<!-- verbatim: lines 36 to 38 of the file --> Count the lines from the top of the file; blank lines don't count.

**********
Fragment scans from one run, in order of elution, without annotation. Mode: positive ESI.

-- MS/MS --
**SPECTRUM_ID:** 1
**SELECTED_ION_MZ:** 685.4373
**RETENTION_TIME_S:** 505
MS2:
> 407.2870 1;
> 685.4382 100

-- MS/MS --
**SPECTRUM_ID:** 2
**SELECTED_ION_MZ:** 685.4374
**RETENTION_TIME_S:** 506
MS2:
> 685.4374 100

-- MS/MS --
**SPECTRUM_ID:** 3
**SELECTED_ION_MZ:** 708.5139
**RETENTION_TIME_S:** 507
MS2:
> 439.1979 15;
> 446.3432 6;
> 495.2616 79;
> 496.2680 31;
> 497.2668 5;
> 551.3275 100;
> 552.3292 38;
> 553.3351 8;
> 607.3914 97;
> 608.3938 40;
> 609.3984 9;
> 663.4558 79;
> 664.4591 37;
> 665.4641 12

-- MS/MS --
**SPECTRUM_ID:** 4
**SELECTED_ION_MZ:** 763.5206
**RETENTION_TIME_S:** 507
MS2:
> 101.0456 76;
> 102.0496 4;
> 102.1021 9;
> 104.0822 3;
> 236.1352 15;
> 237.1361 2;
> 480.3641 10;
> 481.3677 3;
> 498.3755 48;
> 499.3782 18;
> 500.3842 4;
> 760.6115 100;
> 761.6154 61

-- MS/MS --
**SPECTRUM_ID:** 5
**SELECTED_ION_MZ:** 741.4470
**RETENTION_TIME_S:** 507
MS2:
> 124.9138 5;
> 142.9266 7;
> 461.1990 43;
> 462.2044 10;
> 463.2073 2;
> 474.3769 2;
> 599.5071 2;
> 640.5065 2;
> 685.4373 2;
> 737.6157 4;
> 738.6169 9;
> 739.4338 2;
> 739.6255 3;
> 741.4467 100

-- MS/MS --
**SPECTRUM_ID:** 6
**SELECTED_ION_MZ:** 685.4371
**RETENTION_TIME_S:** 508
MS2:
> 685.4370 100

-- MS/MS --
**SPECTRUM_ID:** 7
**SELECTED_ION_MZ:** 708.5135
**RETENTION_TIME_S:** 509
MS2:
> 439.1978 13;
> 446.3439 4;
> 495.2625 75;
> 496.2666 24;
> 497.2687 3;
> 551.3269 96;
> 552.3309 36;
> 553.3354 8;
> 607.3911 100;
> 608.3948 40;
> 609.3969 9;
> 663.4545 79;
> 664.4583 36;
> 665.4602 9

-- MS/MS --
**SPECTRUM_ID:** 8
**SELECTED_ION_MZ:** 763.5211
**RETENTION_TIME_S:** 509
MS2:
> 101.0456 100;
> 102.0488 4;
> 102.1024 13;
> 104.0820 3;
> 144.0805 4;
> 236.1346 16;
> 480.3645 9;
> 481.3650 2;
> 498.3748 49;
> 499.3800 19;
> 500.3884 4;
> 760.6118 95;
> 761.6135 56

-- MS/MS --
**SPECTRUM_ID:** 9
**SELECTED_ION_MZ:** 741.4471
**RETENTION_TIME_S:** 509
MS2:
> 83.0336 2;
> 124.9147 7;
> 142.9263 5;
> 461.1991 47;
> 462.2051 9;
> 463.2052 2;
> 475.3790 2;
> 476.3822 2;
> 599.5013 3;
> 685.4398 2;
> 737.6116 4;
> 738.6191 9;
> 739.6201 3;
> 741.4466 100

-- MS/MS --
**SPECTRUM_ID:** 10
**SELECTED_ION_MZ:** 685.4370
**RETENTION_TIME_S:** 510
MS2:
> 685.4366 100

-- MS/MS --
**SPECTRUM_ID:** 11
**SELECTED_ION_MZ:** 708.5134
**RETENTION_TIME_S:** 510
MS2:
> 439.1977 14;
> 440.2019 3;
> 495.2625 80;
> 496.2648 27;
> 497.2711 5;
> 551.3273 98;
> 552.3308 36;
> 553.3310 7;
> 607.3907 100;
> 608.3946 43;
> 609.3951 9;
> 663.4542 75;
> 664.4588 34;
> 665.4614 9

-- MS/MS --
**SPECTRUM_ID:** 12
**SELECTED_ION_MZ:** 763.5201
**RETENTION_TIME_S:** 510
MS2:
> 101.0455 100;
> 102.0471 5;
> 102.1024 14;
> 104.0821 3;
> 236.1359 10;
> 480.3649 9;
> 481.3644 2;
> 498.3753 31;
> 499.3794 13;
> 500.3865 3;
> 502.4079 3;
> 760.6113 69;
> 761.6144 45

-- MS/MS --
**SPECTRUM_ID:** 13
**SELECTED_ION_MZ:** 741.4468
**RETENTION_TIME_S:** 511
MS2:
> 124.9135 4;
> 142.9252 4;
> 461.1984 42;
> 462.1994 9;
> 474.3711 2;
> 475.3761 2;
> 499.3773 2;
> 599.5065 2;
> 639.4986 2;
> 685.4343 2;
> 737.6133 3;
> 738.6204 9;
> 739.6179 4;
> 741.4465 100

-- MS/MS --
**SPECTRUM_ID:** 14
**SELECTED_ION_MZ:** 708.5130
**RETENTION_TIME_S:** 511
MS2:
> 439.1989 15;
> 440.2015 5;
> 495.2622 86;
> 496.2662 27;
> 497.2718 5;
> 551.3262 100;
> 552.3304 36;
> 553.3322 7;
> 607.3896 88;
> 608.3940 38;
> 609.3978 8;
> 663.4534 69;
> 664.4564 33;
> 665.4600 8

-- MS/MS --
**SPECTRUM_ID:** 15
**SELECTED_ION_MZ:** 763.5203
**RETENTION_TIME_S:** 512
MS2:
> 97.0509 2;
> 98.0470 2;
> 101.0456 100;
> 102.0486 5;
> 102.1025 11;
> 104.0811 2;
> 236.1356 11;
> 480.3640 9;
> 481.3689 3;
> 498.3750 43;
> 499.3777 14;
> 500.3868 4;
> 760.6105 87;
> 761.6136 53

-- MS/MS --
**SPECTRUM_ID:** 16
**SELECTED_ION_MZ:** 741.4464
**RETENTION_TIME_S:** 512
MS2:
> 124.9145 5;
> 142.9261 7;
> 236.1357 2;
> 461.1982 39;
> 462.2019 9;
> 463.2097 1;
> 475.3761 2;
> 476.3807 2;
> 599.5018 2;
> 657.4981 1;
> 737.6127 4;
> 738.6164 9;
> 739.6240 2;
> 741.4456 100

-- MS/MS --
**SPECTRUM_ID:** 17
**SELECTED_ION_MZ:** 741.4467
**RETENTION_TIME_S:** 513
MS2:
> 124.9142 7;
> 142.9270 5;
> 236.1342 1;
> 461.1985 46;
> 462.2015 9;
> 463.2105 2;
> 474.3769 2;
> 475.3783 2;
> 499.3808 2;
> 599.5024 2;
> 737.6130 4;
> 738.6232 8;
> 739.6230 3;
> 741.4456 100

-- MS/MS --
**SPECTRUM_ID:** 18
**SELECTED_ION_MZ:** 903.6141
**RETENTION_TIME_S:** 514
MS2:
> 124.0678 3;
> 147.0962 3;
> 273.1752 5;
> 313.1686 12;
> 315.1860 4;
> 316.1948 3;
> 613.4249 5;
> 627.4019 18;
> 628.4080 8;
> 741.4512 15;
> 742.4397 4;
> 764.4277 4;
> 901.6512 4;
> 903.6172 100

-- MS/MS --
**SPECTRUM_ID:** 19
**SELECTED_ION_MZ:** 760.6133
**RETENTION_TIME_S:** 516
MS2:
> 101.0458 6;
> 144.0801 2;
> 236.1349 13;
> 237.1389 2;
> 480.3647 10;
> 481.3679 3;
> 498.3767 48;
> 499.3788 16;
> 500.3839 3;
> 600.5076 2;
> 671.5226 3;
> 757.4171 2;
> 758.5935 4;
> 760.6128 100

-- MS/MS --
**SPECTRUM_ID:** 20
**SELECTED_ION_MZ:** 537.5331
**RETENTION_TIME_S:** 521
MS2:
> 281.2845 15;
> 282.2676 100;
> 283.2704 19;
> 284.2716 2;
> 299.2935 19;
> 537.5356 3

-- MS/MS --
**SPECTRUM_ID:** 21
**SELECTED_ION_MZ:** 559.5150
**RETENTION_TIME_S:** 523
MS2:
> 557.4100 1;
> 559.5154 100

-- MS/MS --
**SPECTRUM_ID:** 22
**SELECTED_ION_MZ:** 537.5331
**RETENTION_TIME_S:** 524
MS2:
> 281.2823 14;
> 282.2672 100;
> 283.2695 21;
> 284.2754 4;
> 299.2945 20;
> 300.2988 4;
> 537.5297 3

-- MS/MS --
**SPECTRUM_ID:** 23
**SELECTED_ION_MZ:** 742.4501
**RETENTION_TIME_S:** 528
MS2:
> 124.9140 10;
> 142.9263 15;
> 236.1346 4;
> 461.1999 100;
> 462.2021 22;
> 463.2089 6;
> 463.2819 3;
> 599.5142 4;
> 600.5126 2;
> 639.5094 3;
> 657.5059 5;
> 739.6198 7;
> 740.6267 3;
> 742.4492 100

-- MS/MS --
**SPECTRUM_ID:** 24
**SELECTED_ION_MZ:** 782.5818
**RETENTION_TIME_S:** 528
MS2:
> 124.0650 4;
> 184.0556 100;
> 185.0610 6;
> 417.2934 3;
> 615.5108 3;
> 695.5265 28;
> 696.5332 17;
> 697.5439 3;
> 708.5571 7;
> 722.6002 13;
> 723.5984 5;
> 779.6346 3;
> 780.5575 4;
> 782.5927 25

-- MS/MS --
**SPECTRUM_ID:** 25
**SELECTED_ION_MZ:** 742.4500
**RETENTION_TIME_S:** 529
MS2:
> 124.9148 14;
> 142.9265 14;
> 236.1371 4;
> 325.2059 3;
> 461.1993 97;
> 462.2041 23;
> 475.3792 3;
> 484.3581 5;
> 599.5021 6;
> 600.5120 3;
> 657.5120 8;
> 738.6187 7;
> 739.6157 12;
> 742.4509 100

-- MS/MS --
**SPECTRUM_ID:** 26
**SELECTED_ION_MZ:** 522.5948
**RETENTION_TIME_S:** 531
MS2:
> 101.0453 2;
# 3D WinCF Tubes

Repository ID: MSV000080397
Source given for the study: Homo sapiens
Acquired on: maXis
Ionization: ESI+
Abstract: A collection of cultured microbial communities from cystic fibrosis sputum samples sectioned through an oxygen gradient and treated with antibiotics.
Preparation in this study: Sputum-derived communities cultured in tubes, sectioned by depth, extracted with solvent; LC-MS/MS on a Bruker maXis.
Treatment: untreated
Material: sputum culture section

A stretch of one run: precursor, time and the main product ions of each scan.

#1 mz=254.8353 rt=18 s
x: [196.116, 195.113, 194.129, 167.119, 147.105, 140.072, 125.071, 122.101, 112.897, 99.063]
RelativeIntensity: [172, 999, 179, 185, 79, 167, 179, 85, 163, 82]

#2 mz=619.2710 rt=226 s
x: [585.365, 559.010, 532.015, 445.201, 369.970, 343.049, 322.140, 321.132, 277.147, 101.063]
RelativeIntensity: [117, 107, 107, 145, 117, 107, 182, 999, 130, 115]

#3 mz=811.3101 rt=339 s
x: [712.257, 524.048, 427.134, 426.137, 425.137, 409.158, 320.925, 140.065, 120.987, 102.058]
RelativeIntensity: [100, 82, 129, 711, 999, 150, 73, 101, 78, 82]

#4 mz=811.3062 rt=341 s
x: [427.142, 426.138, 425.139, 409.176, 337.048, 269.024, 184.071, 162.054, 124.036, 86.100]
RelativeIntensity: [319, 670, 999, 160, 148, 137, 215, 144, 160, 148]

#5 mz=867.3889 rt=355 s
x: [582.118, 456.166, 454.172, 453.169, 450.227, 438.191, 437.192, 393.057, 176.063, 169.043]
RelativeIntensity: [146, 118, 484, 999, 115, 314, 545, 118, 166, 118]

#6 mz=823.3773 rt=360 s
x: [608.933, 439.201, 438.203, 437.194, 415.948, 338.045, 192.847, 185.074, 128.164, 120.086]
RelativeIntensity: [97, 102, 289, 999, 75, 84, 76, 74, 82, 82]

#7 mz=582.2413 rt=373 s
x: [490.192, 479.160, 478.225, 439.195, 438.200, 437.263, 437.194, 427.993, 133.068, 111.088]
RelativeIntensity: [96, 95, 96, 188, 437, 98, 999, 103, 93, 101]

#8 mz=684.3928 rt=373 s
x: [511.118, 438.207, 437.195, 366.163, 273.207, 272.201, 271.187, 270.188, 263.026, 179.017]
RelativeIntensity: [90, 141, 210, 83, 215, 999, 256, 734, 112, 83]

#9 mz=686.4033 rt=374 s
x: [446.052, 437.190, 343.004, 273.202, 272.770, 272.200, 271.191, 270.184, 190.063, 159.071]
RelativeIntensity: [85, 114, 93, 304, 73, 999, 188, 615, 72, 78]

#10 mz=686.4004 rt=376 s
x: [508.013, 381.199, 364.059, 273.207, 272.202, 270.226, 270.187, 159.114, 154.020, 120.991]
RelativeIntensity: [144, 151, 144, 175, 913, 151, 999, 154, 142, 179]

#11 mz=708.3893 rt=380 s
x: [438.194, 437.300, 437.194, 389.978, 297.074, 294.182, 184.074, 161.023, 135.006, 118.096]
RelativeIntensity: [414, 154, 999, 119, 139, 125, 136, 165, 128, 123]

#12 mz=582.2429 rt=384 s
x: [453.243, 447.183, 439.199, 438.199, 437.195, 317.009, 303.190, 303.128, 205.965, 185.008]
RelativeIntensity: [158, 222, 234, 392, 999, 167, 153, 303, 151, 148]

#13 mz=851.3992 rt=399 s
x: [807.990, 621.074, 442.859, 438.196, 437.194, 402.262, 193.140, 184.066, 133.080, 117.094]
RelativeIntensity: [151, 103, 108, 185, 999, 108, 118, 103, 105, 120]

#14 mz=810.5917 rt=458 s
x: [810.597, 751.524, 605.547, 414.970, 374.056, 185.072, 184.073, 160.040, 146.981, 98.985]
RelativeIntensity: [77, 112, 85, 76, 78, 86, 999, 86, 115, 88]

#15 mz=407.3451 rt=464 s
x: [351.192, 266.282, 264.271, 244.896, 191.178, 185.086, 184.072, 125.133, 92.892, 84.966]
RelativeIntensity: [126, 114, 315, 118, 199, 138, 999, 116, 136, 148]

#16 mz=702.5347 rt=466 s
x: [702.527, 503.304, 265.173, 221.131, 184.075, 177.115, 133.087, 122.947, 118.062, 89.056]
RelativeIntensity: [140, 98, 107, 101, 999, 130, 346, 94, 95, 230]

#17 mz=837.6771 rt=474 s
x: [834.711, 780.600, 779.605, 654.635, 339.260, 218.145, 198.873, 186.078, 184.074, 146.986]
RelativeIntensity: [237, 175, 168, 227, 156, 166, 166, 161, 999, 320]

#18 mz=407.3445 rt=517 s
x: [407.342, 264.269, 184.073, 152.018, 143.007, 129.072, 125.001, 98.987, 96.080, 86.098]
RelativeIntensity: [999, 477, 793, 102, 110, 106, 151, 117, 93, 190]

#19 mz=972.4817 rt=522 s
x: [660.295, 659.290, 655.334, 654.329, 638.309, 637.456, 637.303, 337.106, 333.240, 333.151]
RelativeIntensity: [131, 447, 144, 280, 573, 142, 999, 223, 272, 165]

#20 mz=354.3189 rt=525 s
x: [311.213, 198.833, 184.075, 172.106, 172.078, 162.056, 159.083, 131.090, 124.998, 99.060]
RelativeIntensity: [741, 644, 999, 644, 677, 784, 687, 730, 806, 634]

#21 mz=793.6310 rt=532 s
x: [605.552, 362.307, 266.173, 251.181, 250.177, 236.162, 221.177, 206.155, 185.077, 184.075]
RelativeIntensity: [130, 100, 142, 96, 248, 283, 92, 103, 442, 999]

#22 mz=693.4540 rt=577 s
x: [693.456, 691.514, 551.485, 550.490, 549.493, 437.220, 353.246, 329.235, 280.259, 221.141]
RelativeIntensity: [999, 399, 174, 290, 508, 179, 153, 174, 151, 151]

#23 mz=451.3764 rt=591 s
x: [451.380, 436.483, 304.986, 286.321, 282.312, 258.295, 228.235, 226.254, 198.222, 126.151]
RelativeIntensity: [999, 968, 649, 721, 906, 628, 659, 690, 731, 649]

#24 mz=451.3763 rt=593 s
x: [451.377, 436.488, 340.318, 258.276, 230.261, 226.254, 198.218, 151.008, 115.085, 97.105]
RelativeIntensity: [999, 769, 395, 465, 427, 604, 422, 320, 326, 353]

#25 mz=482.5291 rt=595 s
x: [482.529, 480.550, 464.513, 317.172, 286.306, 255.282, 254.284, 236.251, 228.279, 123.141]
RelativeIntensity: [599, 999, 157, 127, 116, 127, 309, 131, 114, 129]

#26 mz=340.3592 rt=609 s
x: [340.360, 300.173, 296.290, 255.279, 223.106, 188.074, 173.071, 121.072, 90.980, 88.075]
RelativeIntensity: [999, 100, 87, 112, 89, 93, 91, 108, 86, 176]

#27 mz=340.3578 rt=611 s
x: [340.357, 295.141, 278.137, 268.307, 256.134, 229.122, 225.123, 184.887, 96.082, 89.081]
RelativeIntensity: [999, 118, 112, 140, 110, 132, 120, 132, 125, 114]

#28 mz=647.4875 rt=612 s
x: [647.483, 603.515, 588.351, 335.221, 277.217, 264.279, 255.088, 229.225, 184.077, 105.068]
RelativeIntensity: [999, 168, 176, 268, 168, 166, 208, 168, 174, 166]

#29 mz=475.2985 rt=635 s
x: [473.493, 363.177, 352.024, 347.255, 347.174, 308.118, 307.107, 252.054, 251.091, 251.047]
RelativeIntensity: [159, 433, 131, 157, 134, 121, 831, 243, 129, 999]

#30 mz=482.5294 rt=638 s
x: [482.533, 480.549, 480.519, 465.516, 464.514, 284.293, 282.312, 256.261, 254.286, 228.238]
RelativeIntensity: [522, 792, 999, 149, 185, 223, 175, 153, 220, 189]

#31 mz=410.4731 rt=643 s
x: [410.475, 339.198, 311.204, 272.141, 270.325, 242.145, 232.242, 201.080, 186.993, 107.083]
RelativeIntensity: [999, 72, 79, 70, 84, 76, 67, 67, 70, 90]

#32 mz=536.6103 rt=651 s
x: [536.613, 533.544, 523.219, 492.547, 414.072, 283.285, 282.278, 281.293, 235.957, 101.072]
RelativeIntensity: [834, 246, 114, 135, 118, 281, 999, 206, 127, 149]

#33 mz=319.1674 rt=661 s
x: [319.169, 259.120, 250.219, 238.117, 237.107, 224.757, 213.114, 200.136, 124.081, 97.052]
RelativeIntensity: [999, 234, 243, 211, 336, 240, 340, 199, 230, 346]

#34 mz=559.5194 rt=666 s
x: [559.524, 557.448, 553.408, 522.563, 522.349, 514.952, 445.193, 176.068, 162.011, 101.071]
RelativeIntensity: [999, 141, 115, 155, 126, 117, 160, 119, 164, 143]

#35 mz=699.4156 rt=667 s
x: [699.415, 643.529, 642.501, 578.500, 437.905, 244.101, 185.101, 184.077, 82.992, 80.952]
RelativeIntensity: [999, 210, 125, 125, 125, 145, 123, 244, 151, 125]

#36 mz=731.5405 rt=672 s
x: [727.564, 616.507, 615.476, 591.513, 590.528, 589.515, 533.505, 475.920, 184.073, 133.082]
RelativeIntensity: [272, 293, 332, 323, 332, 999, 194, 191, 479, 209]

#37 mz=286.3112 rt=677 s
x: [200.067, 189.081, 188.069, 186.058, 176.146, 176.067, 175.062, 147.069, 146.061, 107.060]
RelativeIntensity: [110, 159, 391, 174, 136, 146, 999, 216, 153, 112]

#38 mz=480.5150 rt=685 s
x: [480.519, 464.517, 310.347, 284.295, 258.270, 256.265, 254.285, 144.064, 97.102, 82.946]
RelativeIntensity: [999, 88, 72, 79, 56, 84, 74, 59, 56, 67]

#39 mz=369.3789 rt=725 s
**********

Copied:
**SELECTED_ION_MZ:** 763.5206
**RETENTION_TIME_S:** 507
MS2: